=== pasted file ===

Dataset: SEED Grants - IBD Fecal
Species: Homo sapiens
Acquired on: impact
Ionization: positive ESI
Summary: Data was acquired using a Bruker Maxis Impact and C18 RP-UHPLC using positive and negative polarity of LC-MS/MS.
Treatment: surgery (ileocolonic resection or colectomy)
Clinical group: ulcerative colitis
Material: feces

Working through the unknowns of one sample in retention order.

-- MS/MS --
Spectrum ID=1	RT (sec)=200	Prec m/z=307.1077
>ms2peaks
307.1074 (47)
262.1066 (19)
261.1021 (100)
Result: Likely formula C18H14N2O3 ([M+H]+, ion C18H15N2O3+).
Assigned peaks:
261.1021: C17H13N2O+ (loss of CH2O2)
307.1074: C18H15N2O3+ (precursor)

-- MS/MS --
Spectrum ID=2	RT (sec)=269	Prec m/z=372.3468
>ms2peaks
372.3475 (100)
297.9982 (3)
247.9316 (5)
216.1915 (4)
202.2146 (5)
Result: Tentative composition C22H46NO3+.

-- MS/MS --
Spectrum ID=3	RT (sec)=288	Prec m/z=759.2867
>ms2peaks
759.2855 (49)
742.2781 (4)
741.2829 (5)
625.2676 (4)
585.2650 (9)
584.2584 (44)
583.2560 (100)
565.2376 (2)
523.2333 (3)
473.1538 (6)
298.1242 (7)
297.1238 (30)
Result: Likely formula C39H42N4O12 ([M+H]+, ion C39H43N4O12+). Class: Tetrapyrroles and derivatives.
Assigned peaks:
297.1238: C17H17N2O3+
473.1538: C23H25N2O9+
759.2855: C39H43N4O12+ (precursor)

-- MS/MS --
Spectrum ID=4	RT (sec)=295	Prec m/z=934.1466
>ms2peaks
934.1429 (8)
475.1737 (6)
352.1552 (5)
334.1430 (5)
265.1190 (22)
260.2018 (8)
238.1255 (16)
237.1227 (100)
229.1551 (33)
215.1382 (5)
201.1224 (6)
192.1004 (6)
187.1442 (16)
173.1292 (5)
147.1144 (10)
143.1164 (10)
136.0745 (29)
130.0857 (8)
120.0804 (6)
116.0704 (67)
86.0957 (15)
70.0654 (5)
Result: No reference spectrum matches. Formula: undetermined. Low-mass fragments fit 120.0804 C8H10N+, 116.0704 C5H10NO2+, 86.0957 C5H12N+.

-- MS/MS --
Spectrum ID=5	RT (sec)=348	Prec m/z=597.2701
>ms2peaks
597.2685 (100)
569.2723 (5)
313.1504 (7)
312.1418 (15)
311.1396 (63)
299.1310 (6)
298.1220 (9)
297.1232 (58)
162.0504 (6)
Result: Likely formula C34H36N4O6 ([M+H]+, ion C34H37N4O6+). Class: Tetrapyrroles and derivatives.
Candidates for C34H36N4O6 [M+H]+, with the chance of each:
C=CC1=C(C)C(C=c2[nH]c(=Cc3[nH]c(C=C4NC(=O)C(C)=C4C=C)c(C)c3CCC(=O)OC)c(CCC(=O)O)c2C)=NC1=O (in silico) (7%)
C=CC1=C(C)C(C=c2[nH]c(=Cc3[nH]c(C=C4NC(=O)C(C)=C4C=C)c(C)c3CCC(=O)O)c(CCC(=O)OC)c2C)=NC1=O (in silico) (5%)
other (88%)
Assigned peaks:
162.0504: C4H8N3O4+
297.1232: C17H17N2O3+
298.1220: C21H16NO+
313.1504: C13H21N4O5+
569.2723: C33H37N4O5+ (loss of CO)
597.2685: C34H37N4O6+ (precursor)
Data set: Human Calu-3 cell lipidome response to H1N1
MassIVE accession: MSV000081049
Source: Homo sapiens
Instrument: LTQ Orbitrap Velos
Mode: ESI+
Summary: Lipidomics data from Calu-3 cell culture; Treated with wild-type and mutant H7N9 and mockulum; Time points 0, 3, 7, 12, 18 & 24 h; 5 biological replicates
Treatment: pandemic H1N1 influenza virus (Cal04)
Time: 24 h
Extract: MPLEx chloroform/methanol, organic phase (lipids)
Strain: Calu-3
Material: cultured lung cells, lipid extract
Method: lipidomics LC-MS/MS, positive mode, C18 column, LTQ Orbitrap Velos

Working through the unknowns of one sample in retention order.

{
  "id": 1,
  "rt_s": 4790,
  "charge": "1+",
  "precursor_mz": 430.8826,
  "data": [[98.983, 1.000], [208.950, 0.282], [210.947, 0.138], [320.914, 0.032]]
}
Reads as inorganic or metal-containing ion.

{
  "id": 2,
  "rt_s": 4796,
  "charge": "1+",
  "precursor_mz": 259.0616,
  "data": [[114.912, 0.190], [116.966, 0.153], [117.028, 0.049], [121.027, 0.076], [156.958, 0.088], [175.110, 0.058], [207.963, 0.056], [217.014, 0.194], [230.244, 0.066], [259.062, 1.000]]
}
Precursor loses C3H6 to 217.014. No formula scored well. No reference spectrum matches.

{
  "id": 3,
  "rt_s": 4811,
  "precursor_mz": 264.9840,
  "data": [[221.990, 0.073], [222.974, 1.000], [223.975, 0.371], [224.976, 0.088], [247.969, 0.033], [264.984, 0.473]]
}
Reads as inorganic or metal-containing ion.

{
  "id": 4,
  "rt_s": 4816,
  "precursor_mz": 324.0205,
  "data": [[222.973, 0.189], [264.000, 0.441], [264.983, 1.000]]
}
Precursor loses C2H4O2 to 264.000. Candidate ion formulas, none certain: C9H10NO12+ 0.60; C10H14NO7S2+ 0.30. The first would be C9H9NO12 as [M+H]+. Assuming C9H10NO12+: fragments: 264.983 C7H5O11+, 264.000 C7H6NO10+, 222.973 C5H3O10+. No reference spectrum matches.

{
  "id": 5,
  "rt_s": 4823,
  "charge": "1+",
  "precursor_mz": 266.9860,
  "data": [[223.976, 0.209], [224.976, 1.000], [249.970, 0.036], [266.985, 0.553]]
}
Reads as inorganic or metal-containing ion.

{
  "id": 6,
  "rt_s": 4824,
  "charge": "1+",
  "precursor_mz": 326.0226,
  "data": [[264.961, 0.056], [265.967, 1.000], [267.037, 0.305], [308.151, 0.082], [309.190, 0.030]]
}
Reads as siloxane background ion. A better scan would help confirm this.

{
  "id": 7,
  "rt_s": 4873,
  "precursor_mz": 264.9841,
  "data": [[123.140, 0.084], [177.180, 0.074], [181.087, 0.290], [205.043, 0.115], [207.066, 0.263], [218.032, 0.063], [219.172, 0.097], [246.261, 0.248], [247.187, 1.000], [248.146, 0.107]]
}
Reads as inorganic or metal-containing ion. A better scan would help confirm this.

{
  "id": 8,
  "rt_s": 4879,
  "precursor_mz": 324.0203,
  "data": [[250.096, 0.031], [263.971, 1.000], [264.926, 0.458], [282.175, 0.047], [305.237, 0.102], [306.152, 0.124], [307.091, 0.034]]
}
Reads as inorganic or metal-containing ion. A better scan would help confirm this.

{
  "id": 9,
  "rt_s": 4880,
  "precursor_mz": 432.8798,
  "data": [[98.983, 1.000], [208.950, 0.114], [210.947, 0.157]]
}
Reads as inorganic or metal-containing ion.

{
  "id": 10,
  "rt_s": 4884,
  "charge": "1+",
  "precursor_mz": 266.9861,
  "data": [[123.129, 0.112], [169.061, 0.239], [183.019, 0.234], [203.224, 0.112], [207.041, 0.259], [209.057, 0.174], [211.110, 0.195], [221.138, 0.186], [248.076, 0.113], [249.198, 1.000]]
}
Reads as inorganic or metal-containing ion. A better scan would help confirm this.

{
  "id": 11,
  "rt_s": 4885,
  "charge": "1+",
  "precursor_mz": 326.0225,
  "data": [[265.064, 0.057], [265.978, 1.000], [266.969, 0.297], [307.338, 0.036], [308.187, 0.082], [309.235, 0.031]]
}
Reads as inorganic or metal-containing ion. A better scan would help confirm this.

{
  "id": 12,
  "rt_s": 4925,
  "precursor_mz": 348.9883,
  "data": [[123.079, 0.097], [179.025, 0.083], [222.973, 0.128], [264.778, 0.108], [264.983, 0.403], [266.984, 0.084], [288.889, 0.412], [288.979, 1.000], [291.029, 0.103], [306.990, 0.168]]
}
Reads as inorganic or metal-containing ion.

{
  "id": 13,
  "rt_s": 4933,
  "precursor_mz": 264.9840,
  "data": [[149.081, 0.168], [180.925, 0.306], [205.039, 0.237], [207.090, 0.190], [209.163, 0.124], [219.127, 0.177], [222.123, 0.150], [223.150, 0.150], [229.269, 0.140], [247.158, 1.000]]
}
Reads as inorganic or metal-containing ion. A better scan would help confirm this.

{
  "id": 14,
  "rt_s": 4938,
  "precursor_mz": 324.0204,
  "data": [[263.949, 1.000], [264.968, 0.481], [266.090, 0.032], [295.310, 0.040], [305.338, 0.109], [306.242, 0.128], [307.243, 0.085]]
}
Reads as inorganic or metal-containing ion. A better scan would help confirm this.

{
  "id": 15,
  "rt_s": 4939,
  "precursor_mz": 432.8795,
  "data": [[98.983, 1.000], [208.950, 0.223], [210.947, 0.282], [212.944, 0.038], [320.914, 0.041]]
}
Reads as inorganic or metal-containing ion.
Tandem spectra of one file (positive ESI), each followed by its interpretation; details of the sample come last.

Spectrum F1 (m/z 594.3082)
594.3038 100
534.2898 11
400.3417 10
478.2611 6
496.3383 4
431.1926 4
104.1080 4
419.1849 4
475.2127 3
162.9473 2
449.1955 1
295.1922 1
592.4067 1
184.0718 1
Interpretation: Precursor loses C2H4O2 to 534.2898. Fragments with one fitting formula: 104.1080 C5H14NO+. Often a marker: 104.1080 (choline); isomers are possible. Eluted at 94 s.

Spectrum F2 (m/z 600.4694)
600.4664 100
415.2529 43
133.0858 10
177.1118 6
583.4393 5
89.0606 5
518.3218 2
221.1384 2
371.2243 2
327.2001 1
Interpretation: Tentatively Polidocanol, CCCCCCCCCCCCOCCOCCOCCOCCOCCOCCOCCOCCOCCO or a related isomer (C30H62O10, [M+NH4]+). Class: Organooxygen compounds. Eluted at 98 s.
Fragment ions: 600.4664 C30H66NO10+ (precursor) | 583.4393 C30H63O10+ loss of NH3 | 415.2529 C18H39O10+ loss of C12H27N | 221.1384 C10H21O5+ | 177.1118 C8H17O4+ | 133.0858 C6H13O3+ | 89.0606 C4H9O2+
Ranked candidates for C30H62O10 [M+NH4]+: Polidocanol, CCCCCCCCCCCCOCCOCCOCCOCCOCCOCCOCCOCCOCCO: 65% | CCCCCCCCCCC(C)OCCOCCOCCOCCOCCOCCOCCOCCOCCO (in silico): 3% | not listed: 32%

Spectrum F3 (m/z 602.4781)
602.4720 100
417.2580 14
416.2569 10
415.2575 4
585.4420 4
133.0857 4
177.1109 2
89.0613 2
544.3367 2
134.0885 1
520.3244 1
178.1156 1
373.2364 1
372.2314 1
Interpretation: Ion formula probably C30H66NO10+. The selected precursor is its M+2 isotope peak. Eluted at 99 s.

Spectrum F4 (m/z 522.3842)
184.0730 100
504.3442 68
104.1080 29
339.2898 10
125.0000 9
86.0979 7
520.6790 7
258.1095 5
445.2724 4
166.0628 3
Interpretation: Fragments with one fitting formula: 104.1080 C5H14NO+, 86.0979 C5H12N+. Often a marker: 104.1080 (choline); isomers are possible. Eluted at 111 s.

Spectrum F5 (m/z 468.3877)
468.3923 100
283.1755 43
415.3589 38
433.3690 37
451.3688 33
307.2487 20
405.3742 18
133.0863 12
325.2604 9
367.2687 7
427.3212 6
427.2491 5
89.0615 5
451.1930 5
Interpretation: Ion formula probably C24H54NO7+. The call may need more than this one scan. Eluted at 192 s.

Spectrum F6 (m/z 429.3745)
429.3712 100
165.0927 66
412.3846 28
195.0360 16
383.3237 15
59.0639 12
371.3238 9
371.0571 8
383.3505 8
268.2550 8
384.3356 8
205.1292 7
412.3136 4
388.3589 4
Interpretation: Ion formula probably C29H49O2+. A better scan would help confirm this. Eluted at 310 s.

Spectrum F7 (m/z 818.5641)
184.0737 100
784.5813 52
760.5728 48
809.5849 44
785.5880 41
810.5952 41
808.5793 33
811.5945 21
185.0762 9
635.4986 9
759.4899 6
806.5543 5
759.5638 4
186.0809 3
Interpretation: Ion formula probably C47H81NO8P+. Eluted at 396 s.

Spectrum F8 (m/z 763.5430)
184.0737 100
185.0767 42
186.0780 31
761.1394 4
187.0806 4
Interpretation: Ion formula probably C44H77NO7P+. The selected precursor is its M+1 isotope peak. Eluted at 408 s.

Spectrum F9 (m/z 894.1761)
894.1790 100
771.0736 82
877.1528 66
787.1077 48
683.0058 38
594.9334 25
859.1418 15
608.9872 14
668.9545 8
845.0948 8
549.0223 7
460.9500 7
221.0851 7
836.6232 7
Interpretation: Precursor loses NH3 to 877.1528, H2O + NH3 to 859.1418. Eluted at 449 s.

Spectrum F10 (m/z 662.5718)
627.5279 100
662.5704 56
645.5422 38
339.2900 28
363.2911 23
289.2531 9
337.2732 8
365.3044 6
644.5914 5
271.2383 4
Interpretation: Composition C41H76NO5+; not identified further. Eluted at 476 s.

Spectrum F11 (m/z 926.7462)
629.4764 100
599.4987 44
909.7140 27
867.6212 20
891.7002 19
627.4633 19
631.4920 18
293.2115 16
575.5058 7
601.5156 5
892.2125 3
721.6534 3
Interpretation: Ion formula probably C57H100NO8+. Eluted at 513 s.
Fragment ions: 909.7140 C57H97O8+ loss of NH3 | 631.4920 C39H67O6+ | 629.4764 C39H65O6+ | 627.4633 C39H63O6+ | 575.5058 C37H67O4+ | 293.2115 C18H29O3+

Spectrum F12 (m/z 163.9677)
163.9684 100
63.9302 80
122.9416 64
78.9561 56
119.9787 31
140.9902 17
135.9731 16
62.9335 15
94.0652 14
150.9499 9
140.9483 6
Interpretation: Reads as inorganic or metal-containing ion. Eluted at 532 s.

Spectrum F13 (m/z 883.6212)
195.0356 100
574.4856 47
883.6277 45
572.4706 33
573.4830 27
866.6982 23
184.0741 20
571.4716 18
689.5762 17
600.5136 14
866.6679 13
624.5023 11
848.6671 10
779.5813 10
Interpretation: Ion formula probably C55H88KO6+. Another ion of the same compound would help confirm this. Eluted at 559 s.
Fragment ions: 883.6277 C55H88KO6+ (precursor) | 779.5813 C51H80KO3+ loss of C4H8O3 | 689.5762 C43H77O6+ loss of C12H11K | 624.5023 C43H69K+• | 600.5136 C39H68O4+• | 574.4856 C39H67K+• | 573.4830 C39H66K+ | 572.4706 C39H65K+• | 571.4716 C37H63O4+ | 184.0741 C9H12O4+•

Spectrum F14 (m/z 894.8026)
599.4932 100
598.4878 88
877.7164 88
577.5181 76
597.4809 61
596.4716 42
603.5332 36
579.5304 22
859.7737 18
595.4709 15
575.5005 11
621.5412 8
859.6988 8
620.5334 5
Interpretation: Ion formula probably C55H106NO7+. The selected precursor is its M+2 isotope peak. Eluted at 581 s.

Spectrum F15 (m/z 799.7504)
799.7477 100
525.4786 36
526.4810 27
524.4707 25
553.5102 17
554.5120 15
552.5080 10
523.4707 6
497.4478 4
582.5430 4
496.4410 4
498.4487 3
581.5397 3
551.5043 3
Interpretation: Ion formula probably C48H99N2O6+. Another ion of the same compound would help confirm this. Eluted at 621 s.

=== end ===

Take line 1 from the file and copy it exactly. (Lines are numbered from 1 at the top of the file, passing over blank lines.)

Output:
Dataset: SEED Grants - IBD Fecal